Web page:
[Show abstract][Hide abstract] ABSTRACT: Physical functional capacity is impaired in idiopathic pulmonary fibrosis (IPF). There is no tool to measure this key clinical outcome. The continuous-scale physical function performance (CS-PFP) test is one that assesses activities of daily living, but it has never been used in IPF.
We determined internal consistency of the CS-PFP. We used correlations to assess the strength of association between CS-PFP scores and various parameters of IPF severity, and compared the CS-PFP scores between patients with IPF and published values from a healthy control group.
Sixteen subjects completed the test and retest. Test-retest reliability (0.84, p = 0.003) and internal consistency (Cronbach's α = 0.91) were excellent. Subjects with IPF had significantly worse CS-PFP scores than controls (46.0 ± 11.1 vs 58.7 ± 12.5, p = 0.001). In IPF, the CS-PFP scores correlated moderately to very strongly with several disease severity variables.
The CS-PFP is a reliable and valid tool in IPF.
Expert Review of Respiratory Medicine 04/2015; 9(3):1-7. DOI:10.1586/17476348.2015.1030396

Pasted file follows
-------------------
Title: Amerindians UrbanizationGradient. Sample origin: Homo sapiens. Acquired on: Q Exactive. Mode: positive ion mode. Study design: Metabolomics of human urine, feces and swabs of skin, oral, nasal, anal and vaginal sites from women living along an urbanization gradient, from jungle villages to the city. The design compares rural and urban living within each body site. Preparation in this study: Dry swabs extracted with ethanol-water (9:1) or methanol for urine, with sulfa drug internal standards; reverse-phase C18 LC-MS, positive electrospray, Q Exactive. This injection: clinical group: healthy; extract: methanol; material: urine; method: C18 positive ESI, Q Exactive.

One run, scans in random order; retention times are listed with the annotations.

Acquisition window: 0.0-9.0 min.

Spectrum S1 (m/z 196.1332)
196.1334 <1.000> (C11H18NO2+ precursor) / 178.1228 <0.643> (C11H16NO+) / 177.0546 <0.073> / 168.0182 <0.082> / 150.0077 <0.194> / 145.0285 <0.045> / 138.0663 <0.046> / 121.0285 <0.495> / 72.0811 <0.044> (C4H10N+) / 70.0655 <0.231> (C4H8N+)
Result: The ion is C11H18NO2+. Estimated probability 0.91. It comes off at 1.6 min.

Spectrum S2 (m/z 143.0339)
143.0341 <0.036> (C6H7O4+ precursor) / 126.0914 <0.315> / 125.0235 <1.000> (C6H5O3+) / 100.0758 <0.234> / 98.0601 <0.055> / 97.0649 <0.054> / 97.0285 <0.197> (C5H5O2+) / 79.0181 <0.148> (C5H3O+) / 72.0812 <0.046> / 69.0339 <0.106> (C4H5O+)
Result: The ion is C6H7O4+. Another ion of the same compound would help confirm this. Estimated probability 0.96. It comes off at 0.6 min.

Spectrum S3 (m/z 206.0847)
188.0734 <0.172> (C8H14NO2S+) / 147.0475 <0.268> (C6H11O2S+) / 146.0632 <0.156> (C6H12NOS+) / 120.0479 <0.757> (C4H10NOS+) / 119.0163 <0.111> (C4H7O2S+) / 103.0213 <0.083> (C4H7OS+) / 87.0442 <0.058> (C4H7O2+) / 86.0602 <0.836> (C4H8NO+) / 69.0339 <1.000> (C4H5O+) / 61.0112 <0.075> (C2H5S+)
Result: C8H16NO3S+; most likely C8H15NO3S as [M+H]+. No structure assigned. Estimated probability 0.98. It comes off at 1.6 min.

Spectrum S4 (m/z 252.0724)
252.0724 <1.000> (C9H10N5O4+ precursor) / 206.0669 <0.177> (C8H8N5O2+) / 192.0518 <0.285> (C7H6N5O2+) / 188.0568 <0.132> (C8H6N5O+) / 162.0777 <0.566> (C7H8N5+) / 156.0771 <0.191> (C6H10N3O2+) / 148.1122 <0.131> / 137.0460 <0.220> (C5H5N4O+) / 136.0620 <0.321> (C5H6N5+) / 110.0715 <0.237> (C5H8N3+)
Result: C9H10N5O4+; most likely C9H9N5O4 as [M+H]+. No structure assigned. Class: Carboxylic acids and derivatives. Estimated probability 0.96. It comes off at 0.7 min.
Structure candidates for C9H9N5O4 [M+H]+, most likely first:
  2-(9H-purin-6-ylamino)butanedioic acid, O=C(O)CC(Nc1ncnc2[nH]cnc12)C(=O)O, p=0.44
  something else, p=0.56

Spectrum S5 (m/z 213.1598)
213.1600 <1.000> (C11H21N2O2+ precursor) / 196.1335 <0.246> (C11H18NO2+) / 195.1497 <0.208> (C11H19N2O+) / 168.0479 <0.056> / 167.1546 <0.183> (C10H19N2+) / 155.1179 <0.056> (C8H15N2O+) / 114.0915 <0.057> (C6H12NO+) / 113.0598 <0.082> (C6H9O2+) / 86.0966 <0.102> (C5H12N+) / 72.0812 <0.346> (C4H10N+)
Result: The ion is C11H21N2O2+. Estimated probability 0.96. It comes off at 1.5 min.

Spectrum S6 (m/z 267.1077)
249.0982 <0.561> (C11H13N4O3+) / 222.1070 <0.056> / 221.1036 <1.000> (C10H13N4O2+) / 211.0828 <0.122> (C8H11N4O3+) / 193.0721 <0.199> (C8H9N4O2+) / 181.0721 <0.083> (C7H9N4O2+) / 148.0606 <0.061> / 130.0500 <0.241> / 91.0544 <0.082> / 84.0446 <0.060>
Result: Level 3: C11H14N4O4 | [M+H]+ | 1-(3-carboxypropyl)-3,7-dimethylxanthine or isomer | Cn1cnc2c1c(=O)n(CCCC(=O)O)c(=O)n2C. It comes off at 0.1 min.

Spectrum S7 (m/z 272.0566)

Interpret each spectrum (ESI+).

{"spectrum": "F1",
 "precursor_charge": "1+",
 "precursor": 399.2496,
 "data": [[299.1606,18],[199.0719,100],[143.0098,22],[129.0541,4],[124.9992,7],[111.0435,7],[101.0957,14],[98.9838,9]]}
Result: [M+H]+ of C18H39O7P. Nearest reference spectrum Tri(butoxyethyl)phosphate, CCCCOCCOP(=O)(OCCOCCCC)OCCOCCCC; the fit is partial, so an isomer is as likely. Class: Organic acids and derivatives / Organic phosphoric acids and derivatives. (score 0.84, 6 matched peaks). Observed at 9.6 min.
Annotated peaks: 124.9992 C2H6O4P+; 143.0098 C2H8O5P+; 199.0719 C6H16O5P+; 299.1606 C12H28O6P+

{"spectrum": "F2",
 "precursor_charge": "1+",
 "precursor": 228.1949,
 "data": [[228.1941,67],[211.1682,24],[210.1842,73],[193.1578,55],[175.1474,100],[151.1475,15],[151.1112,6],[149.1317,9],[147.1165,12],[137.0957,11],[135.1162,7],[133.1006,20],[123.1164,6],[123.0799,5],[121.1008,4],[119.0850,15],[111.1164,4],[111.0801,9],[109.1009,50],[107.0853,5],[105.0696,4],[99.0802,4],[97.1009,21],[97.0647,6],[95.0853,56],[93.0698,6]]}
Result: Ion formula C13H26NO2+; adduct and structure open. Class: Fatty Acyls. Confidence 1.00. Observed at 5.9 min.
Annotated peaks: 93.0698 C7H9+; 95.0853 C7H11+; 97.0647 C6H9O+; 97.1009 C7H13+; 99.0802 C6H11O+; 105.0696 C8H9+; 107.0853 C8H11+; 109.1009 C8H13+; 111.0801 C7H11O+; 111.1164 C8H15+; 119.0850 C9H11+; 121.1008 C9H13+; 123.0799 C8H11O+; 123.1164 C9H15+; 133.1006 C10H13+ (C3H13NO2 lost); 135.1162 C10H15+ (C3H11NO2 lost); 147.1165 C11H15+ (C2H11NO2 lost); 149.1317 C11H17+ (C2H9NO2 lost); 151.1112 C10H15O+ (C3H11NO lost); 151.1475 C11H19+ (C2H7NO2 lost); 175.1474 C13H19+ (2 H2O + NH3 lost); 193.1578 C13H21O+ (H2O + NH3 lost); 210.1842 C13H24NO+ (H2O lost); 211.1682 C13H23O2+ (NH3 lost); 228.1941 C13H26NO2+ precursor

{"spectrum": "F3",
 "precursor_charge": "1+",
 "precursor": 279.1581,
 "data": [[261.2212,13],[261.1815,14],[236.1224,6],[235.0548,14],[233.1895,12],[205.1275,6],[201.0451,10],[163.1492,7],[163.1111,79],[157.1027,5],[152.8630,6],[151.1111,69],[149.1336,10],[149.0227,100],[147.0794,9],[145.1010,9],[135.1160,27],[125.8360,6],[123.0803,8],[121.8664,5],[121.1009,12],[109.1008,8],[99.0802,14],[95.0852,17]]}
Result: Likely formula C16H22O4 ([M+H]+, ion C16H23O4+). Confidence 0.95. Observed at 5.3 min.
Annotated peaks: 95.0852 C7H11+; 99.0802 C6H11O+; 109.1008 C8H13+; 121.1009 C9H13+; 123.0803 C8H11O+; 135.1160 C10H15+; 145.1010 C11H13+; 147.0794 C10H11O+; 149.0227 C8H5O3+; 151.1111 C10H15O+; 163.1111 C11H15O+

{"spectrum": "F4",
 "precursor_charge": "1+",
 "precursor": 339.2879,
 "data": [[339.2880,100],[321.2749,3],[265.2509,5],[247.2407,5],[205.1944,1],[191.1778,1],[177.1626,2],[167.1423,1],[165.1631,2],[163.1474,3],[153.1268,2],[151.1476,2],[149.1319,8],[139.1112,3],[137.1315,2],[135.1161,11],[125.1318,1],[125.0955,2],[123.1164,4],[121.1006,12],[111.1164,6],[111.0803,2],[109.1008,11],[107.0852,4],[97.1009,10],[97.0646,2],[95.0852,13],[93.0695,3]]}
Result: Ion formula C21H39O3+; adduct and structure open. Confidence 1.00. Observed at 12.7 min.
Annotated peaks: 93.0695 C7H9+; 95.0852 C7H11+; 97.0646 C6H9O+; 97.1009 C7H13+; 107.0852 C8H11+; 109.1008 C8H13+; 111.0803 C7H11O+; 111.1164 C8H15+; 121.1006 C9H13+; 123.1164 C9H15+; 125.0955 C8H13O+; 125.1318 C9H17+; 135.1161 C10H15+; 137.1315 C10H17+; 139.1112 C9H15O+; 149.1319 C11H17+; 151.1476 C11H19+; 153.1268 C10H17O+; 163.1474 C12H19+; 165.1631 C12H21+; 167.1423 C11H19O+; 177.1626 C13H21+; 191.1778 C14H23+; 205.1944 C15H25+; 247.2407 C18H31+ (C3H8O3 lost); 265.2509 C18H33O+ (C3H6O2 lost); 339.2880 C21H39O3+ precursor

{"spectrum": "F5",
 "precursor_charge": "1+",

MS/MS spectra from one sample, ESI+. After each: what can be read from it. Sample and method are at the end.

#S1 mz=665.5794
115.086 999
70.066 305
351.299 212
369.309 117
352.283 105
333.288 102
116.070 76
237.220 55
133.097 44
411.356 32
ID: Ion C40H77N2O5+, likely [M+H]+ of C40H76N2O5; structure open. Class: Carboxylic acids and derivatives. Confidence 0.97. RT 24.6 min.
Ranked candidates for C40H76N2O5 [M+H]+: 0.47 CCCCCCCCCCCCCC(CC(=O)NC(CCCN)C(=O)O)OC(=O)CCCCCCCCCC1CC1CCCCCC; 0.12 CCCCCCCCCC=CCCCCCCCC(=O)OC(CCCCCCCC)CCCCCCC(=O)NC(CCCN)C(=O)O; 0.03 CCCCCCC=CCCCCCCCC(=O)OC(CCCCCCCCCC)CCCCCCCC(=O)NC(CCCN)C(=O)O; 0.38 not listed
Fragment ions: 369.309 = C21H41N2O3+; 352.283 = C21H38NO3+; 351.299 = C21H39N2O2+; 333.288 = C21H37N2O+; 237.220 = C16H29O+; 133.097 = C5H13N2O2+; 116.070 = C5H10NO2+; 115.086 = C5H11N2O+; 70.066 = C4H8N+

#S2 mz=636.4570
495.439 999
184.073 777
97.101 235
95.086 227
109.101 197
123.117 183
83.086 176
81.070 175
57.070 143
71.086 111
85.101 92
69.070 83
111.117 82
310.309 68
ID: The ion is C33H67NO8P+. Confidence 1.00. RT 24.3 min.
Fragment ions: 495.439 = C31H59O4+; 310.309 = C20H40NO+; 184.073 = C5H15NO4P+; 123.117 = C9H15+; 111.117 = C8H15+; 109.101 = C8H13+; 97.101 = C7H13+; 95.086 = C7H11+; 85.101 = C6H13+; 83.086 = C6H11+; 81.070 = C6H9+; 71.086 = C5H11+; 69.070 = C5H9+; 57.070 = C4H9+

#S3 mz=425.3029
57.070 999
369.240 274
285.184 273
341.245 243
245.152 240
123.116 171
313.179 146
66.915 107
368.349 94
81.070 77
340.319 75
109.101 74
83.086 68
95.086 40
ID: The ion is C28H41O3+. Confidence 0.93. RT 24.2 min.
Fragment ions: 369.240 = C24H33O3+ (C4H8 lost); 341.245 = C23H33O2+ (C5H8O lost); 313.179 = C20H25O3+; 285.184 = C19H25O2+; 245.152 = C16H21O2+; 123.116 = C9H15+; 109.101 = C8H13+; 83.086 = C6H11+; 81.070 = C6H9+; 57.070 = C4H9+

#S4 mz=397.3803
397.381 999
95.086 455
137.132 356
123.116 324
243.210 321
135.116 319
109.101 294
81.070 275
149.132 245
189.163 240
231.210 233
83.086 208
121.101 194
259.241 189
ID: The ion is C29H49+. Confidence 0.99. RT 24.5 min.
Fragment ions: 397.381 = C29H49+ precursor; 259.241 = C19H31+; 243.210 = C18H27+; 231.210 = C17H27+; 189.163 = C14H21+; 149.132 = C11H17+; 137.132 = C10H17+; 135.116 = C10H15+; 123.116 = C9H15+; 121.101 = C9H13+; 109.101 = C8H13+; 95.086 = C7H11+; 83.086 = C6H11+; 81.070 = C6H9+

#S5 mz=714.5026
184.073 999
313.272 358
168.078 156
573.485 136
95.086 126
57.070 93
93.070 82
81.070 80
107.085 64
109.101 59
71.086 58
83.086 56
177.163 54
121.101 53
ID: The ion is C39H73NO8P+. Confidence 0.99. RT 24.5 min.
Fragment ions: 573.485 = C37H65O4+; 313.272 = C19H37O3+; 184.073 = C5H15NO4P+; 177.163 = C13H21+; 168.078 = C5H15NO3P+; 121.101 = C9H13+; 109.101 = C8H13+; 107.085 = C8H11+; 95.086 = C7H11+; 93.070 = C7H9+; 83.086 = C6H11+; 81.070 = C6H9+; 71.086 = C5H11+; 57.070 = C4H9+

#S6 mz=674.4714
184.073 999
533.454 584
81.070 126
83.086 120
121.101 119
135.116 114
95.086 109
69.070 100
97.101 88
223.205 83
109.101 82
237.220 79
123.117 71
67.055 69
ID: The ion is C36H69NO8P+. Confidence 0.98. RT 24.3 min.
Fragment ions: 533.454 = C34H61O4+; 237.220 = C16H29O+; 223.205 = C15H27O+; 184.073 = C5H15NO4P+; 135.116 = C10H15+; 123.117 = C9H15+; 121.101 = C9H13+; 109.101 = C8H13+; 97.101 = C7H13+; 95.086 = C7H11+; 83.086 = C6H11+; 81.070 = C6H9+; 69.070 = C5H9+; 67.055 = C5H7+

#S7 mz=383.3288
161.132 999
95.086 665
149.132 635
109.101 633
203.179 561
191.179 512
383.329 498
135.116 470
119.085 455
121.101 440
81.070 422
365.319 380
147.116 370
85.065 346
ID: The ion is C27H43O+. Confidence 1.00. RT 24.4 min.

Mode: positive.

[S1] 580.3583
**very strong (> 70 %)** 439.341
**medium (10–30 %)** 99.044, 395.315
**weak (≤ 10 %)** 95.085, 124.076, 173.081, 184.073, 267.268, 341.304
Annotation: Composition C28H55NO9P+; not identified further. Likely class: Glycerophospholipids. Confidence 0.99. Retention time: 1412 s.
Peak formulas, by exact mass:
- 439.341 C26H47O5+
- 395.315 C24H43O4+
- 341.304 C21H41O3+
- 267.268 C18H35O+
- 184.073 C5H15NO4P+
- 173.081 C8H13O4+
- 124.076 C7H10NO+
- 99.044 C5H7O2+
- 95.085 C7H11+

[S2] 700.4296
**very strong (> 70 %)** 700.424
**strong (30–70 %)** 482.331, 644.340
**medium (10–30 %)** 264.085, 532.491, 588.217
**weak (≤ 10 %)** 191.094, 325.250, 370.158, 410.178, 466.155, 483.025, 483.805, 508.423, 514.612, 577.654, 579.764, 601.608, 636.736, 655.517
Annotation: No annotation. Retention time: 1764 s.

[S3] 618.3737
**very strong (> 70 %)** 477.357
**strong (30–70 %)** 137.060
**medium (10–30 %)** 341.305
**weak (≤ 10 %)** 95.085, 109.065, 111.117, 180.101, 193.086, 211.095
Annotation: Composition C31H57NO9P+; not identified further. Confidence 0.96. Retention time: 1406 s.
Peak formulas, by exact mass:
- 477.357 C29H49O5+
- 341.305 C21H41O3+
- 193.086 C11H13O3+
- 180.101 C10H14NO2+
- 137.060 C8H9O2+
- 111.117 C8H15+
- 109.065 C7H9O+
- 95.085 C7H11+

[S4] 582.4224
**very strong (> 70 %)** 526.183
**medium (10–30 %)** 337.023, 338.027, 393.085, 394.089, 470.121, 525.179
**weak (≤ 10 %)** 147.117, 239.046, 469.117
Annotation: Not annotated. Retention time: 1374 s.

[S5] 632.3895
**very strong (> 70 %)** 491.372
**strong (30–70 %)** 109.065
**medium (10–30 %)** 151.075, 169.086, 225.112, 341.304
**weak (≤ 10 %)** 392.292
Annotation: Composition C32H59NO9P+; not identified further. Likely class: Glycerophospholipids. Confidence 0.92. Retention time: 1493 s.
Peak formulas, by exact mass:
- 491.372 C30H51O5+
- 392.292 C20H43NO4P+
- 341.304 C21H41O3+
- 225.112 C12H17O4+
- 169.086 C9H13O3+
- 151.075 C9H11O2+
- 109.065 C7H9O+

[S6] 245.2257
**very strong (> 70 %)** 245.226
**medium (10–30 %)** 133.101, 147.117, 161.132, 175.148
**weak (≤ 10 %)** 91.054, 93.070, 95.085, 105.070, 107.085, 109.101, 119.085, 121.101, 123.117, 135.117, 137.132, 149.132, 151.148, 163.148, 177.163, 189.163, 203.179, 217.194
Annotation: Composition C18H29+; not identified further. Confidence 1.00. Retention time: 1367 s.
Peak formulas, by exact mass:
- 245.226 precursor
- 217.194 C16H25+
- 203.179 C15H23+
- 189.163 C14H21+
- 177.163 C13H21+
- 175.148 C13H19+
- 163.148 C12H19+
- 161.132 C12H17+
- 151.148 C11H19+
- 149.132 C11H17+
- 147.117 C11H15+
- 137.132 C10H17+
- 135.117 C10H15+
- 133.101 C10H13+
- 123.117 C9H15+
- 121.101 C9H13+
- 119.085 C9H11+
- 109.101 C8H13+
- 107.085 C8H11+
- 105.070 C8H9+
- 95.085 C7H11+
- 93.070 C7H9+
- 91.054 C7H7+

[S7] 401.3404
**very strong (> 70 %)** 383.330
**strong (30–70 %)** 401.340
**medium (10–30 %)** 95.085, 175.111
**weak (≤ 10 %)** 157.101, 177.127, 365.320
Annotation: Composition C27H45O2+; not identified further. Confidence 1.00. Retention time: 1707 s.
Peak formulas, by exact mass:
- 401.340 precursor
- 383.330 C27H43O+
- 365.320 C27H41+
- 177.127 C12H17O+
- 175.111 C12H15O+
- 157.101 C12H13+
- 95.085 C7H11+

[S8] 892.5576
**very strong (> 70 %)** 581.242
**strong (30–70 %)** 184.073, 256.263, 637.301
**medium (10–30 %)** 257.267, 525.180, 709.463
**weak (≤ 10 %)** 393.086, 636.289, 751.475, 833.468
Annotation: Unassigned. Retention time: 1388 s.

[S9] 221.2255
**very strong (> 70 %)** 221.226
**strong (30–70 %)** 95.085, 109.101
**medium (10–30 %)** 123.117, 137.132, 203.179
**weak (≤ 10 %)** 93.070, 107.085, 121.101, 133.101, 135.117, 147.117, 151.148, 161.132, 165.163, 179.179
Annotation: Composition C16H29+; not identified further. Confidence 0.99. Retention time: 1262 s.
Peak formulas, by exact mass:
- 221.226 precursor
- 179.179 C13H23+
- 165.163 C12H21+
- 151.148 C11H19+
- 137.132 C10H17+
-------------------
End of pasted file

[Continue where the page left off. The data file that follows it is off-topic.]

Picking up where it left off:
[Show abstract][Hide abstract] ABSTRACT: Background: Up to 20% of cases of idiopathic interstitial pneumonia (IIP) cluster in families, comprising the syndrome of Familial Interstitial Pneumonia (FIP); however, the genetic basis of FIP remains uncertain in a majority of families. We hypothesized that new disease-causing rare genetic variants could be identified using whole-exome sequencing of affected members from FIP families, providing additional insights into disease pathogenesis. Methods: Affected subjects from 25 kindreds were selected from an ongoing FIP registry for whole-exome sequencing (WES) from genomic DNA. Candidate rare variants were confirmed by Sanger sequencing and co-segregation analysis was performed in families, followed by additional sequencing of affected individuals from another163 kindreds. Results: We identified a potentially damaging rare variant in the gene encoding for regulator of telomere elongation helicase 1 (RTEL1) that segregated with disease and was associated with very short telomeres in peripheral blood mononuclear cells in one of 25 families in our original WES cohort. Evaluation of affected individuals in 163 additional kindreds revealed another 8 families (5%) with heterozygous rare variants in RTEL1 that segregated with clinical FIP. Probands and unaffected carriers of these rare variants had short telomeres (<10% for age) in peripheral blood mononuclear cells and increased T-circle formation, suggesting impaired RTEL1 function. Conclusions: Rare loss-of-function variants in RTEL1 represent a newly defined genetic predisposition for FIP, supporting the importance of telomere-related pathways in pulmonary fibrosis.